“It was the greatest night of our lives,” he said, a sentiment echoed by his costars. “That Best Musical Tony is something that isn’t just ours. It’s the wardrobe people; it’s everyone in the building who has worked so hard for three years. So we all feel a sense of ownership. This show is a part of me.”
As Gad put it, he and O’Malley “have been involved in this show in some capacity for as long as the duration of our college careers.” It’s safe to assume that they have amassed a mountain of anecdotes at this point.
Wilson and O’Malley immediately turned to Gad at this point: “Josh, pray tell.”
Gad laughed knowingly before beginning his story: “There were two days in a row where a song I’d been singing for over a hundred performances I decided I no longer knew. It just became the most difficult five minutes of my life.”
Gad appeared to be the resident prankster of the Eugene O’Neil Theater. One of his running gags is to constantly mispronounce Nikki James’s character’s name (Nabulungi, a nightmare to say on its own).
“I definitely mess with people onstage,” Gad admitted. “I would say I’ve come up with 25 to 30 different names for her. My favorite was Nipplecream.”
“My favorite was Nathanlane,” O’Malley chimed in.
Gad chuckled and continued: “Sometimes I’ll really debate it and sometimes what comes out is uhhhhhhhhhhhhhh. That’s when Nipplecream popped out. It was the first thing that popped into my head.”
Wilson has a very unique problem that most men would kill to have.
“My problems all center around my big penis in the second act,” Wilson somehow said with a straight face. “It doesn’t sit right some days. It started coming off the other day and one of the stage managers had to tape it on. That’s really my only issue, it’s the penis.”
Believe it or not, that all makes sense. Wilson plays both a gun-toting bodyguard of General Buttf*****g Naked (Yes, that is the character’s name) and one of the villagers who has simulated sex with strap-ons during one number. Again, that all makes perfect sense in context.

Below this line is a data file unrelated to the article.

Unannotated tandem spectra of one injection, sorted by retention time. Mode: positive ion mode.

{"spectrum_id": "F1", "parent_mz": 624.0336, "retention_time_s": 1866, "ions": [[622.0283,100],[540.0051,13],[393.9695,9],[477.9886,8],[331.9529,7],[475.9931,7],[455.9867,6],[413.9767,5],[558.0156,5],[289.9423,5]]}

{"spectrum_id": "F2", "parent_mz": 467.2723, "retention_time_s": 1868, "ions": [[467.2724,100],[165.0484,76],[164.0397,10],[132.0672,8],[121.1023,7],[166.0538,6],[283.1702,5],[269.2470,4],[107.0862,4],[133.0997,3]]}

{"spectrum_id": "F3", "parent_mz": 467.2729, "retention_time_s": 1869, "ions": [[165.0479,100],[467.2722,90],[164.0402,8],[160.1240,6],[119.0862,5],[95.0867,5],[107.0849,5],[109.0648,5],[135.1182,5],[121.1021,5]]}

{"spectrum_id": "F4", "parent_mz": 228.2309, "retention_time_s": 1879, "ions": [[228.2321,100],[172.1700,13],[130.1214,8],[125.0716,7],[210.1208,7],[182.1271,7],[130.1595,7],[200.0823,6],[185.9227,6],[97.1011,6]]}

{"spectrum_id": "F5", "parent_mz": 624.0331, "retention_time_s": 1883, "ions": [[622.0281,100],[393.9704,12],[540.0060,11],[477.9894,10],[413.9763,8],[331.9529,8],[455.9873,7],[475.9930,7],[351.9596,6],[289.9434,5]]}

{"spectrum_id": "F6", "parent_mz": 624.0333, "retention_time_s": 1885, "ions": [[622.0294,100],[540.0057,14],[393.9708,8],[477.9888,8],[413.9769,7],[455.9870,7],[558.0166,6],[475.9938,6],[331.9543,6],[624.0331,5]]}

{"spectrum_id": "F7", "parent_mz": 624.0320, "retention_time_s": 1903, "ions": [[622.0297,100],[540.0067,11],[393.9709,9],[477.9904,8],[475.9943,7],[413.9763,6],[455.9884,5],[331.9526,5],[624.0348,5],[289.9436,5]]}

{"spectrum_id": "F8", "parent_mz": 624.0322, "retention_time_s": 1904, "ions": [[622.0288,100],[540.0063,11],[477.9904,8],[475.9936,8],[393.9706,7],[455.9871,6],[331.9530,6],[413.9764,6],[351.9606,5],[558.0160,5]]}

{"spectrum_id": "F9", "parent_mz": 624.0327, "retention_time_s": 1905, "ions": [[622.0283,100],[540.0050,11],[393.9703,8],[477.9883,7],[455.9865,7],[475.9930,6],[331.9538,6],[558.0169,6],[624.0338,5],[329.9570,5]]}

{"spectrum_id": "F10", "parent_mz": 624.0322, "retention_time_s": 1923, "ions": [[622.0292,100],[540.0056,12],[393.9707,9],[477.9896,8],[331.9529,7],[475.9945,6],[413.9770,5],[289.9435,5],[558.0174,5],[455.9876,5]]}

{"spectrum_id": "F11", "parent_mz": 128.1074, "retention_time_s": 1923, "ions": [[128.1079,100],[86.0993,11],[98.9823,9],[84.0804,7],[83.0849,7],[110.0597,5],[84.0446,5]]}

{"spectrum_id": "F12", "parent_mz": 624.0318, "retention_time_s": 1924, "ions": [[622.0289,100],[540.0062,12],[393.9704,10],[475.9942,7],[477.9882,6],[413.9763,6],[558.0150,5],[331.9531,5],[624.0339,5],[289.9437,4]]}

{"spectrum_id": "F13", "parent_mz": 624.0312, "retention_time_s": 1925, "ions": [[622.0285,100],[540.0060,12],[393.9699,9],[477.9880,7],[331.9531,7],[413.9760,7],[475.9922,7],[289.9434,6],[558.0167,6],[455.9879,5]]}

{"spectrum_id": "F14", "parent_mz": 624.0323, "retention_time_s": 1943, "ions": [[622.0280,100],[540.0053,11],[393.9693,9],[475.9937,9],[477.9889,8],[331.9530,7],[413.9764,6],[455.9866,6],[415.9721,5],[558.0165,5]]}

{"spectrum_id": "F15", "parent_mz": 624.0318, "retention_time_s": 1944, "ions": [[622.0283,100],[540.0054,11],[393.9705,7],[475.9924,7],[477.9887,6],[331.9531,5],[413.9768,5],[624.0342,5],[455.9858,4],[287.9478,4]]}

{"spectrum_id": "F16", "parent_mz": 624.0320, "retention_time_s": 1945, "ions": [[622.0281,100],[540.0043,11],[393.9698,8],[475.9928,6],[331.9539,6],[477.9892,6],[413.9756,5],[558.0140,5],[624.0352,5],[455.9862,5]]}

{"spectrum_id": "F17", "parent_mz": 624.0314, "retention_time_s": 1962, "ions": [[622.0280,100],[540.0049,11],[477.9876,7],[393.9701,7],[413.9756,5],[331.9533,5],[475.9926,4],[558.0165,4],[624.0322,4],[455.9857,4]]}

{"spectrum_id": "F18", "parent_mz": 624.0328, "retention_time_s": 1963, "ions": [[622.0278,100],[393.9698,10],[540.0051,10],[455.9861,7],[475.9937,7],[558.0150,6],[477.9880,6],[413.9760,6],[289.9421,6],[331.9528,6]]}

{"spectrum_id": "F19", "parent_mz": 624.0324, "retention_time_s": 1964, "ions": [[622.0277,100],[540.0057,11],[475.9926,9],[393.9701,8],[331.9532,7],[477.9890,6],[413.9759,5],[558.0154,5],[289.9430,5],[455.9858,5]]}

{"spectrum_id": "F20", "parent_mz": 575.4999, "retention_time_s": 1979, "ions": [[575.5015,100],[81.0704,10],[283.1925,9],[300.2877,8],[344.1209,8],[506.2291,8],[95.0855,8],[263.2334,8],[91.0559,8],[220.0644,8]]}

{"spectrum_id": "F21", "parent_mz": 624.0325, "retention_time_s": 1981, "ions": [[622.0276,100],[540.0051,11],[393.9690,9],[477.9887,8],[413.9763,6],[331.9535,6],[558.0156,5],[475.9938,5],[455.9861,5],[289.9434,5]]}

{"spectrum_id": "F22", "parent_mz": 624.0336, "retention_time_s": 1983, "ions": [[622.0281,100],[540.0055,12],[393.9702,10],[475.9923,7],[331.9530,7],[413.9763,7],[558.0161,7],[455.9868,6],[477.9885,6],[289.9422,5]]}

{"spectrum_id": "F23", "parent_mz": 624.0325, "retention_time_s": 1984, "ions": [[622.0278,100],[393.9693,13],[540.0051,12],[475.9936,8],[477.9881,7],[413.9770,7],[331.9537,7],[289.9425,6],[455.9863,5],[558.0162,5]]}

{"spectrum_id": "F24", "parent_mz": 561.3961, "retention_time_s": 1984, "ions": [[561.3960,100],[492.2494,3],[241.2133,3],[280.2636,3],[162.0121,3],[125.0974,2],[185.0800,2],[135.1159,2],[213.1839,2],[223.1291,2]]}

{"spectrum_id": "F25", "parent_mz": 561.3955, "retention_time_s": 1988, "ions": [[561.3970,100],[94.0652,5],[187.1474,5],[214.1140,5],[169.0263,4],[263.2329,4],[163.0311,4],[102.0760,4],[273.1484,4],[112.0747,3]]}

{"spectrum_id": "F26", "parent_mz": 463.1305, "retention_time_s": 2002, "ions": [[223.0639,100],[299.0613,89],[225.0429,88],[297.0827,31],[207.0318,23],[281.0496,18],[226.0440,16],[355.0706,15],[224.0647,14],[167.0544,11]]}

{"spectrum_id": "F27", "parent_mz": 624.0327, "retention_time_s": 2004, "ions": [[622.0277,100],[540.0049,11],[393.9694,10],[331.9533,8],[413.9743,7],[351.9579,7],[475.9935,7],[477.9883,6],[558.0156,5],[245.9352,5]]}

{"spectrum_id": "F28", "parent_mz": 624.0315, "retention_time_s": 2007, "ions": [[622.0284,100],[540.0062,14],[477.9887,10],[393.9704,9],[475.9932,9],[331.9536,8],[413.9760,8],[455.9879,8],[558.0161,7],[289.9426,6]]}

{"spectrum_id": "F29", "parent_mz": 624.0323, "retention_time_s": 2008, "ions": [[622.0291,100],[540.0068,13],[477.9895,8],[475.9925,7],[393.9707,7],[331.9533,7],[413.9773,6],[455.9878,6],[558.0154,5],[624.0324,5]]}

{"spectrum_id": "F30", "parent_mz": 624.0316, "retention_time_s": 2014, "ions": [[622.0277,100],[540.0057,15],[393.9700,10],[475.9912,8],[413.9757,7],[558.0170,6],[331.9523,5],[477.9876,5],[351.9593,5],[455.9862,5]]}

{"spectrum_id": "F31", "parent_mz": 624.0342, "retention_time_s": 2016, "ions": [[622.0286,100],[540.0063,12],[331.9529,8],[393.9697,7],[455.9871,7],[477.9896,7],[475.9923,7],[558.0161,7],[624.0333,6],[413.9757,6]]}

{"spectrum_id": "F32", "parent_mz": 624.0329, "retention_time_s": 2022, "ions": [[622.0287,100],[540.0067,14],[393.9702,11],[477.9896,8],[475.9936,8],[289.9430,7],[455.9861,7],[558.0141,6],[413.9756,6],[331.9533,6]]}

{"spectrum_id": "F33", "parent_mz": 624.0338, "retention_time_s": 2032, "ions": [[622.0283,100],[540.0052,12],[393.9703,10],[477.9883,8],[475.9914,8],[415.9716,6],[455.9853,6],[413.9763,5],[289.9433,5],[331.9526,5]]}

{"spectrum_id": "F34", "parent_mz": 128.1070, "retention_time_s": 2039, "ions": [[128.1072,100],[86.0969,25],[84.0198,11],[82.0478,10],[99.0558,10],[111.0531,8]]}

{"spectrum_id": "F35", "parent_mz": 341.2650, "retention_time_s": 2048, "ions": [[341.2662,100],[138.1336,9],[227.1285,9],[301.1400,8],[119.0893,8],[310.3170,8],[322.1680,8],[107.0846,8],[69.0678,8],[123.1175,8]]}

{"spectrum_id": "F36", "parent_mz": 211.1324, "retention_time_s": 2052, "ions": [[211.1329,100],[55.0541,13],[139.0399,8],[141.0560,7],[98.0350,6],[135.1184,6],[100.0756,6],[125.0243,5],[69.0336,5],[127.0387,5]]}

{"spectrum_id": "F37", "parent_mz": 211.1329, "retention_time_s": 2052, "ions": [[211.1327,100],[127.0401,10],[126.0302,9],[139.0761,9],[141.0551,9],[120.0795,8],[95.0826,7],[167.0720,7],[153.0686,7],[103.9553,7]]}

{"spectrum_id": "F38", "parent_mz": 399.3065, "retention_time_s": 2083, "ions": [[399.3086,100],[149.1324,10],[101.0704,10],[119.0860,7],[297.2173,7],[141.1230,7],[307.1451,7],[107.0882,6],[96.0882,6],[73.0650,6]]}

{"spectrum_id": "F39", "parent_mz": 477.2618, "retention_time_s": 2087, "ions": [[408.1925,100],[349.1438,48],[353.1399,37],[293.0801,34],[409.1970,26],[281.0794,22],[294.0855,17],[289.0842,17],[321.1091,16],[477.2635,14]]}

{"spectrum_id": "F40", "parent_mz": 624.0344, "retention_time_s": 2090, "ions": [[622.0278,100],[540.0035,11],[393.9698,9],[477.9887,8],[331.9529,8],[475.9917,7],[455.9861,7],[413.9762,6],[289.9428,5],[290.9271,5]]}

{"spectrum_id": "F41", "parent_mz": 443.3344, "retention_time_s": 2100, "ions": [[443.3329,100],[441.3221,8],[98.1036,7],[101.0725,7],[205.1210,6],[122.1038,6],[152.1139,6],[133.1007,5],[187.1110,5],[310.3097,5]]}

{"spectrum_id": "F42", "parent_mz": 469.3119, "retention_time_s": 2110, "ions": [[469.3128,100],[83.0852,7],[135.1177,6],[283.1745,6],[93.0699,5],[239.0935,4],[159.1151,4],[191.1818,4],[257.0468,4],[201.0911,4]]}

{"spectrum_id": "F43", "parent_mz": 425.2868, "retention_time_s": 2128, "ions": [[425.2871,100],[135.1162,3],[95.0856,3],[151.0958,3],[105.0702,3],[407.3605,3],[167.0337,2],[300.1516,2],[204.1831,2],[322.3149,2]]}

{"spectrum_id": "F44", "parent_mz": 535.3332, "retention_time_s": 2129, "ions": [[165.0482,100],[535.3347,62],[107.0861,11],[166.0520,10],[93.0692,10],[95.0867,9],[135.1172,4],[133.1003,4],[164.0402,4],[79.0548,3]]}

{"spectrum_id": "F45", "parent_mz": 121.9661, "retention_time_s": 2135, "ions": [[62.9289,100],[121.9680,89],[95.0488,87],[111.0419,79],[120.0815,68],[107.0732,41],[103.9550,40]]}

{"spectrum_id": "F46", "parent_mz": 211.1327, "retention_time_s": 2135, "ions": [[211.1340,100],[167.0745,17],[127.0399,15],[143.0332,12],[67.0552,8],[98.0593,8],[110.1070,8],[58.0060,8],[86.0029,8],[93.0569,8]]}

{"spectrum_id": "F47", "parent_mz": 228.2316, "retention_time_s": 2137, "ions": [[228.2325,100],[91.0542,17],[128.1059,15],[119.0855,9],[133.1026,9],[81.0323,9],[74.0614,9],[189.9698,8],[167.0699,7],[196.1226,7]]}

Never one to be story-topped, Gad interjected with his own tale of terror involving Wilson.
“My favorite moment with Tommar is every day we have this little intimate moment that nobody else knows about,” Gad said as a look crossed Wilson’s face that could only be described as horrified anticipation. “When he comes out with the gun and he’s wearing those gold bullets, I go, ‘Beautiful necklace, Tommar.’”
Gad pretended to gingerly stroke a fake bullet clip around his neck. Wilson smiled and retorted with: “I go, I’ve got a gun, assh***.”
As much fun as the cast is clearly having, they know their ultimate goal is to put on a show. They also know that their brand of humor is an acquired taste.
“There were two people in the front row stage right yesterday who I could not take my eyes off of because they were miserable,” said Gad, who sounded genuinely perplexed. “It was fascinating to me because, I mean, they couldn’t be that miserable if they’re staying until the final bows.
“I think there are people who have struggled with the language, some with the themes, but at the end of the day, if you stay all the way through, you’re going to leave with something. It may not change your life, but you will leave with something valuable.”
What valuable lesson did I take from the The Book of Mormon? The book itself sounds incredible. In the play’s big show-stopping ballad, Rannells sings about everything that he, as a Mormon, believes on faith alone.
Ancient Jews building boats and sailing to America? The Garden of Eden being in Jackson County, Missouri? A God living on a planet called Kolob who, in 1978, changed his mind about black people?
If marketed right, it could become the next Harry Potter.